Accepting Our Birth Story

 tmd1

I am a huge advocate for feelings. Whether they’re the feelings of a child, a friend, or yourself they should be acknowledged. I’m not saying we should throw a pity party for ourselves every time we’re feeling down but I think accepting our feelings for what they are will only help us process them and move on.

A few days ago I posted Owen’s birth story; you can read it here if you missed it. It was hard to keep it short. I left out some parts that weren’t necessarily part of the story.  I tried a few times before to write it and it just never came out. For a long time I was ashamed of my birth with Owen. I was very knowledgable of what goes on in birth and what to expect. I had been through it once before, but I had some fears I wasn’t able to overcome. I expressed in my birth story I wasn’t able to get out of my own head and just let my body take over. I kept looking for something or someone to come help me when the strength was right there inside me.

After I had my son Owen I was having a rough time processing his birth. I put it off as some baby blues and thought that so many other women had births far worse that I had no right to be upset by it. My husband was also working a lot and my support system and myself were struggling at the time with our relationship.

I attended a doula class 9 months after I had Owen and explained to the others that I think birth is painful and a life changing experience no matter what kind of birth it was. I felt that it is an experience that rocks the soul to the core and anything like that is bound to be traumatic. The other women assured me that it isn’t and it doesn’t have to be. One momma looked me dead in the eyes and said, “It sound’s like you had a traumatic birth that you need to deal with”. Up till that point of someone telling me straight up I refused to accept that my birth was a traumatic experience. After all, I gave birth at home. It wasn’t a super long birth, and my contractions were spaced very nicely. I didn’t hemorrhage or need to be rushed to the hospital. Owen was extremely healthy and doing wonderful. I had no reason to complain. For me to complain was to put other women down that had far more difficult births, and that is the very last thing I wanted to do.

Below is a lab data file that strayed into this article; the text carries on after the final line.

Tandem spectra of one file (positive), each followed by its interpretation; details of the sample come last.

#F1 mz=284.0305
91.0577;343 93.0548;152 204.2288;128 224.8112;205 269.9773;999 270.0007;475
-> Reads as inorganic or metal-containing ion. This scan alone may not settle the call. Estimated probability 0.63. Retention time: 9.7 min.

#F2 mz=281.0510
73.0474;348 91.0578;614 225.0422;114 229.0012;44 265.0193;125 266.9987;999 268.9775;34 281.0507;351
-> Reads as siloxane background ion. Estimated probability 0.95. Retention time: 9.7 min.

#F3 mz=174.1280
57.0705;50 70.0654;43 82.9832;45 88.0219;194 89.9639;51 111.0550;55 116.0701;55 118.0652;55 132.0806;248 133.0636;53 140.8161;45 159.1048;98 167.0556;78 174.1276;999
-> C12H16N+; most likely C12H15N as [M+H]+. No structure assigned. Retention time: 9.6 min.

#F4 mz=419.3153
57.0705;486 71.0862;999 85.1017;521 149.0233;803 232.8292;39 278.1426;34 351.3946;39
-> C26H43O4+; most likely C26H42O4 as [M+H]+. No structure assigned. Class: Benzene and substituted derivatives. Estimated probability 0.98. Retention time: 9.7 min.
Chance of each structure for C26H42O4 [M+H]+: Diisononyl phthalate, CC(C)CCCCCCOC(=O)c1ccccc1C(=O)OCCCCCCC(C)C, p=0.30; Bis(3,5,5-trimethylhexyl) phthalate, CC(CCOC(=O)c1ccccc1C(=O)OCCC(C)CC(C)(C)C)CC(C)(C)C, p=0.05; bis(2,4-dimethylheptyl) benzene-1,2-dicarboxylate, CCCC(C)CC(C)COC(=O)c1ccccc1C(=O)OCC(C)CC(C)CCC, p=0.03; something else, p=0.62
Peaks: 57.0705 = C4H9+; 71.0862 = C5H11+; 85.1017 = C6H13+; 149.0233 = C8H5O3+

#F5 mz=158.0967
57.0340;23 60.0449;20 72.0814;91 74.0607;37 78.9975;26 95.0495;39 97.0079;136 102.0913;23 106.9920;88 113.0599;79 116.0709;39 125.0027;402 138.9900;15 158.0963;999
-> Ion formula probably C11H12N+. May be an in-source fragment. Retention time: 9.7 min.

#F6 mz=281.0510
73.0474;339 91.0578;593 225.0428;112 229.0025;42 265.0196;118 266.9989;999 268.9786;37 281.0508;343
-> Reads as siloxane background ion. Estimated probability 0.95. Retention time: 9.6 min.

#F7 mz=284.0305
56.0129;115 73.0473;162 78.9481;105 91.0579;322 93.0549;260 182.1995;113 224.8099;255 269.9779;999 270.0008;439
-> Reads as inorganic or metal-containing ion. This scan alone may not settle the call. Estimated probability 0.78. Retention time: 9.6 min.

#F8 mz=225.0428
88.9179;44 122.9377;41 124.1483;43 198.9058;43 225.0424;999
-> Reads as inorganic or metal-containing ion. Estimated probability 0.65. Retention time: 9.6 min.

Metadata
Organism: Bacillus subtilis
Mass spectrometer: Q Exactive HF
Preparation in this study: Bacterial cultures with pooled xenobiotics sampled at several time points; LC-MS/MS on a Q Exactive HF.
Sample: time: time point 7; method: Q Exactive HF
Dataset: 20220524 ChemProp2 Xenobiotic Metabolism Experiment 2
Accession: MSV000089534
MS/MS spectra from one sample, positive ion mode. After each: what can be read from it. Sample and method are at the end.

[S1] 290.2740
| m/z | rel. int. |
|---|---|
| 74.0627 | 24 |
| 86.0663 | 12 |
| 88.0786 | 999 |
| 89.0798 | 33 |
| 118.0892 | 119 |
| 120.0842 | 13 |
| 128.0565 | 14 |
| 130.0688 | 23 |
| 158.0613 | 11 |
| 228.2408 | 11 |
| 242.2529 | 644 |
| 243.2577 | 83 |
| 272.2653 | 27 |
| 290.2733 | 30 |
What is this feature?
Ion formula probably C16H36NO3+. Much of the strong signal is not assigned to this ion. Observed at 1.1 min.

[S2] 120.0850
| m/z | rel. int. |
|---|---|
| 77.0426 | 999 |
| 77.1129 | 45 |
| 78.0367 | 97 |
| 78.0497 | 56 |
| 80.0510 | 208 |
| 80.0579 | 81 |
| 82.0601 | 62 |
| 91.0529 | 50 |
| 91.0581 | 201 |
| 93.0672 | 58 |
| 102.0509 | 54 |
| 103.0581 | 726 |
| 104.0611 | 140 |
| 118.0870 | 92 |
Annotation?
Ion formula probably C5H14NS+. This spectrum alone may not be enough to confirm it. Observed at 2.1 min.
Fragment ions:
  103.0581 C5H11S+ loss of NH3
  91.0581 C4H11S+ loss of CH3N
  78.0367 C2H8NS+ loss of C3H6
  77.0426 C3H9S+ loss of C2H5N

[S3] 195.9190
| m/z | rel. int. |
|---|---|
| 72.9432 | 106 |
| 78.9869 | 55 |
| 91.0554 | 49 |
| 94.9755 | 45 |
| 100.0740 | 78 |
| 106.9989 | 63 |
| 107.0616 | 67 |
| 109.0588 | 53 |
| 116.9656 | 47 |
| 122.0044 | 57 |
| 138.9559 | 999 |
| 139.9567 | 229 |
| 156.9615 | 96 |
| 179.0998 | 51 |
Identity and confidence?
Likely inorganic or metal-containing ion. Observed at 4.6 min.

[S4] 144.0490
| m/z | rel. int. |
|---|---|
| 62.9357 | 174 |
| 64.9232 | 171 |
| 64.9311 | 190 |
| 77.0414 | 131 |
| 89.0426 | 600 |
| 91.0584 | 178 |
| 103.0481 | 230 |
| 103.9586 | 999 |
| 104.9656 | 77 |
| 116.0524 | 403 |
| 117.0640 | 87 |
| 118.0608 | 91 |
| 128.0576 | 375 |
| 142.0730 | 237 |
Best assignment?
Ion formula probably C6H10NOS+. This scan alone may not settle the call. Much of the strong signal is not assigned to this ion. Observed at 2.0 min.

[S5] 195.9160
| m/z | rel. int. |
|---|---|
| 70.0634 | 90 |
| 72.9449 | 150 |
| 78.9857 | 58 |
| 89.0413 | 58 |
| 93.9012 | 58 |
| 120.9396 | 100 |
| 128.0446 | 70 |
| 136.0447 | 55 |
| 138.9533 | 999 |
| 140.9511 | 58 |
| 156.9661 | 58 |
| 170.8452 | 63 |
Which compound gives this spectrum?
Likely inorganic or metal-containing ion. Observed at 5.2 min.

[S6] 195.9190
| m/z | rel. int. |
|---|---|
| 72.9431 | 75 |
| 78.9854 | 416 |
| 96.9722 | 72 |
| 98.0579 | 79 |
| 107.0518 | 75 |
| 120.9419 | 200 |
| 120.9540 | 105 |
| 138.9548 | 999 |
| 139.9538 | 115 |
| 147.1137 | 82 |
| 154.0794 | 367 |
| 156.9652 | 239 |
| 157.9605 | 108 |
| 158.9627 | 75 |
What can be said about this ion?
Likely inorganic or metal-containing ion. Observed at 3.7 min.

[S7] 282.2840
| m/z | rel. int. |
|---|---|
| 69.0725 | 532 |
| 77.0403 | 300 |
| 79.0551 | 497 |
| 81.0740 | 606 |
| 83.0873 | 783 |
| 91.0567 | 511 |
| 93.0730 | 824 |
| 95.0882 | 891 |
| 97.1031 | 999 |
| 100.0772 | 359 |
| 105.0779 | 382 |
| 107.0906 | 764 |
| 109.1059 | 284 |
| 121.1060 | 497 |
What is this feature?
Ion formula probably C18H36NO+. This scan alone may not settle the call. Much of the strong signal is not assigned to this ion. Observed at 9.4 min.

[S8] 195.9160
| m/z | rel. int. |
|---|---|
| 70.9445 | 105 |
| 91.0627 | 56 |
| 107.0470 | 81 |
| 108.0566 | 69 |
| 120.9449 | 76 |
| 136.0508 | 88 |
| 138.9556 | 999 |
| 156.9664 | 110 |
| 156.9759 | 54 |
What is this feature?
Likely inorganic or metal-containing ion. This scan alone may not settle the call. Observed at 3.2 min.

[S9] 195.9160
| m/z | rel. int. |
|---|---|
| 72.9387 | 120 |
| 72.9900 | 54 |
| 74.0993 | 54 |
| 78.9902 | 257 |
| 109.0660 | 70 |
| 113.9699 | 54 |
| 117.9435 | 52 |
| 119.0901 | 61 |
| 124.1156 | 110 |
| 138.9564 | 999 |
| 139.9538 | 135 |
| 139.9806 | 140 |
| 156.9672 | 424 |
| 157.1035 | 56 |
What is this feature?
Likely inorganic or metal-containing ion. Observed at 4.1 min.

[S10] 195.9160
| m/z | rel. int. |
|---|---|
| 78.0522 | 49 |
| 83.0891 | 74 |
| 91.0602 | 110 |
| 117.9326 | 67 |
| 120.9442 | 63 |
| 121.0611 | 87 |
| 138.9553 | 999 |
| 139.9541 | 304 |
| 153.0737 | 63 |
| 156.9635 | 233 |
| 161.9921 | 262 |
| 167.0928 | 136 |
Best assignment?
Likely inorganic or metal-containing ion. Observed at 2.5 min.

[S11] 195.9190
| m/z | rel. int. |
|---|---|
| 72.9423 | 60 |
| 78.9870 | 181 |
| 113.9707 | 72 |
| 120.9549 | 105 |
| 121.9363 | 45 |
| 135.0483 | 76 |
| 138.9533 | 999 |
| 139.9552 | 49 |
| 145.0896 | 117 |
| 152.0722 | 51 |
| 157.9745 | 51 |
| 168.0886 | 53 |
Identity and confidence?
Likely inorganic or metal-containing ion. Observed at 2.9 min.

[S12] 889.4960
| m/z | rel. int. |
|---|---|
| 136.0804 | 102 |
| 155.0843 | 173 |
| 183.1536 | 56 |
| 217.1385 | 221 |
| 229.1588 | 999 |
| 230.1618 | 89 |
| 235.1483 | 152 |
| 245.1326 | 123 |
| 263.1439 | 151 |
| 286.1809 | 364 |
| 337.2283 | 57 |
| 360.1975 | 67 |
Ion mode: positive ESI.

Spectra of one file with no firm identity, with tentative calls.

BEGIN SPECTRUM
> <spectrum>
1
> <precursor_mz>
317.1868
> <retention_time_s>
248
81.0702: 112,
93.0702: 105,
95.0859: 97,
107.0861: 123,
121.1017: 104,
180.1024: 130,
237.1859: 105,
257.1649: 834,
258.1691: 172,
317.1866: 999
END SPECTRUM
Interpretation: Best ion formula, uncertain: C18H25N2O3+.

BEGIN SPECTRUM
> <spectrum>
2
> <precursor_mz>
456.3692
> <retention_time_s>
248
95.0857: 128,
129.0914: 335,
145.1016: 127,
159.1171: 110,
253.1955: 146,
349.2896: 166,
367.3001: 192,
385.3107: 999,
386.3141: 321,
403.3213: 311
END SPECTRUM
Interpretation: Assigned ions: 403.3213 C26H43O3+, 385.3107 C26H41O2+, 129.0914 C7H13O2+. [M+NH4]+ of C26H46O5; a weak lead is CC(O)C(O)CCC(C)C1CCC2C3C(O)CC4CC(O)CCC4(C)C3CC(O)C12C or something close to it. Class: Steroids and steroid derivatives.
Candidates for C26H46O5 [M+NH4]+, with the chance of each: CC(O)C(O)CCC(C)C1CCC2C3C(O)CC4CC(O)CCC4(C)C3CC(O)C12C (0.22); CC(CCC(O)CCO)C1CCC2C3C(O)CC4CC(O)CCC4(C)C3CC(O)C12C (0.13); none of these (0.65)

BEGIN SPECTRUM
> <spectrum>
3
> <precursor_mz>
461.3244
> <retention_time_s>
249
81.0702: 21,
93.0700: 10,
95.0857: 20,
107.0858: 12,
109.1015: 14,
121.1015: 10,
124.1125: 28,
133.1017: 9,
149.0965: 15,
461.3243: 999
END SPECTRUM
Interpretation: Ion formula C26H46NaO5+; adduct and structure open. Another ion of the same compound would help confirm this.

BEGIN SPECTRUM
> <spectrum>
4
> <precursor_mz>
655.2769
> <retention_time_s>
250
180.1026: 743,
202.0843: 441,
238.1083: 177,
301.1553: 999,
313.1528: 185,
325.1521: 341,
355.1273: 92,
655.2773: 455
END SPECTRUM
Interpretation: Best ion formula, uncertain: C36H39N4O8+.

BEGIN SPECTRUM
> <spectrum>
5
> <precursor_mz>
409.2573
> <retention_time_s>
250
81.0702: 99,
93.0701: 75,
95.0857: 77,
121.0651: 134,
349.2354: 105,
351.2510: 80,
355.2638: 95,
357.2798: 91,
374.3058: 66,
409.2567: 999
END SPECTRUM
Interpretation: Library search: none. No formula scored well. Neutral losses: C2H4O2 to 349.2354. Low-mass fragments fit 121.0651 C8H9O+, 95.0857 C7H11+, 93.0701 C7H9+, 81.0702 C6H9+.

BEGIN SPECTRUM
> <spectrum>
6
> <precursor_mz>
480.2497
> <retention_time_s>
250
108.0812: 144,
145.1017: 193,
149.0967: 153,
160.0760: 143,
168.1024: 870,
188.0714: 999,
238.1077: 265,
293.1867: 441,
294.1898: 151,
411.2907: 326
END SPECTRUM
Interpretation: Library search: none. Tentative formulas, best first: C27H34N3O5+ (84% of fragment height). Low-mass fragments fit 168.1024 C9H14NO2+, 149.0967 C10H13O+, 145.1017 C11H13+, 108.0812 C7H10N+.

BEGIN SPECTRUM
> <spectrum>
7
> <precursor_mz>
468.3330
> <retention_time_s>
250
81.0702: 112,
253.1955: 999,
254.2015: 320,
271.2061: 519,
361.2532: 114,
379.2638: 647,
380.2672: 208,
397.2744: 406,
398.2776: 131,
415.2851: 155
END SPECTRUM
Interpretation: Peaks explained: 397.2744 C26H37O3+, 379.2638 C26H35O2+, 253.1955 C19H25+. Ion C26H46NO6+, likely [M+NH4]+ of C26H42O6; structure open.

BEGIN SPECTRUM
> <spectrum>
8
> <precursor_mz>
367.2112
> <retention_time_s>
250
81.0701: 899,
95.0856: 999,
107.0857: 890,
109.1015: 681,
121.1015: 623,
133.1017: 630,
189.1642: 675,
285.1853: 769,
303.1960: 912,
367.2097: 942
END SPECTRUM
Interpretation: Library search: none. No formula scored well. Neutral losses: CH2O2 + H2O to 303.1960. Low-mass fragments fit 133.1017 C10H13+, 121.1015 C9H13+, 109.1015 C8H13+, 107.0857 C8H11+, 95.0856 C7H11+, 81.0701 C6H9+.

Birth Trauma comes in all shapes and sizes. I was doing myself a disservice by not accepting my feelings for what they were. When it was pointed out to me that I was capable of feeling birth trauma too I was able to accept it, feel it, and move on.

That is what we as women, and mothers do to ourselves. We don’t let ourselves feel the pain that is needed sometimes to heal. The birth of my son wasn’t horrible. It wasn’t a scary experience that left one of us in danger of our lives. It was however, really hard. It didn’t go the way I wanted it to. It wasn’t the birth story that makes you get goosebumps and cry of happiness, but I have accepted that it is Owen’s birth story.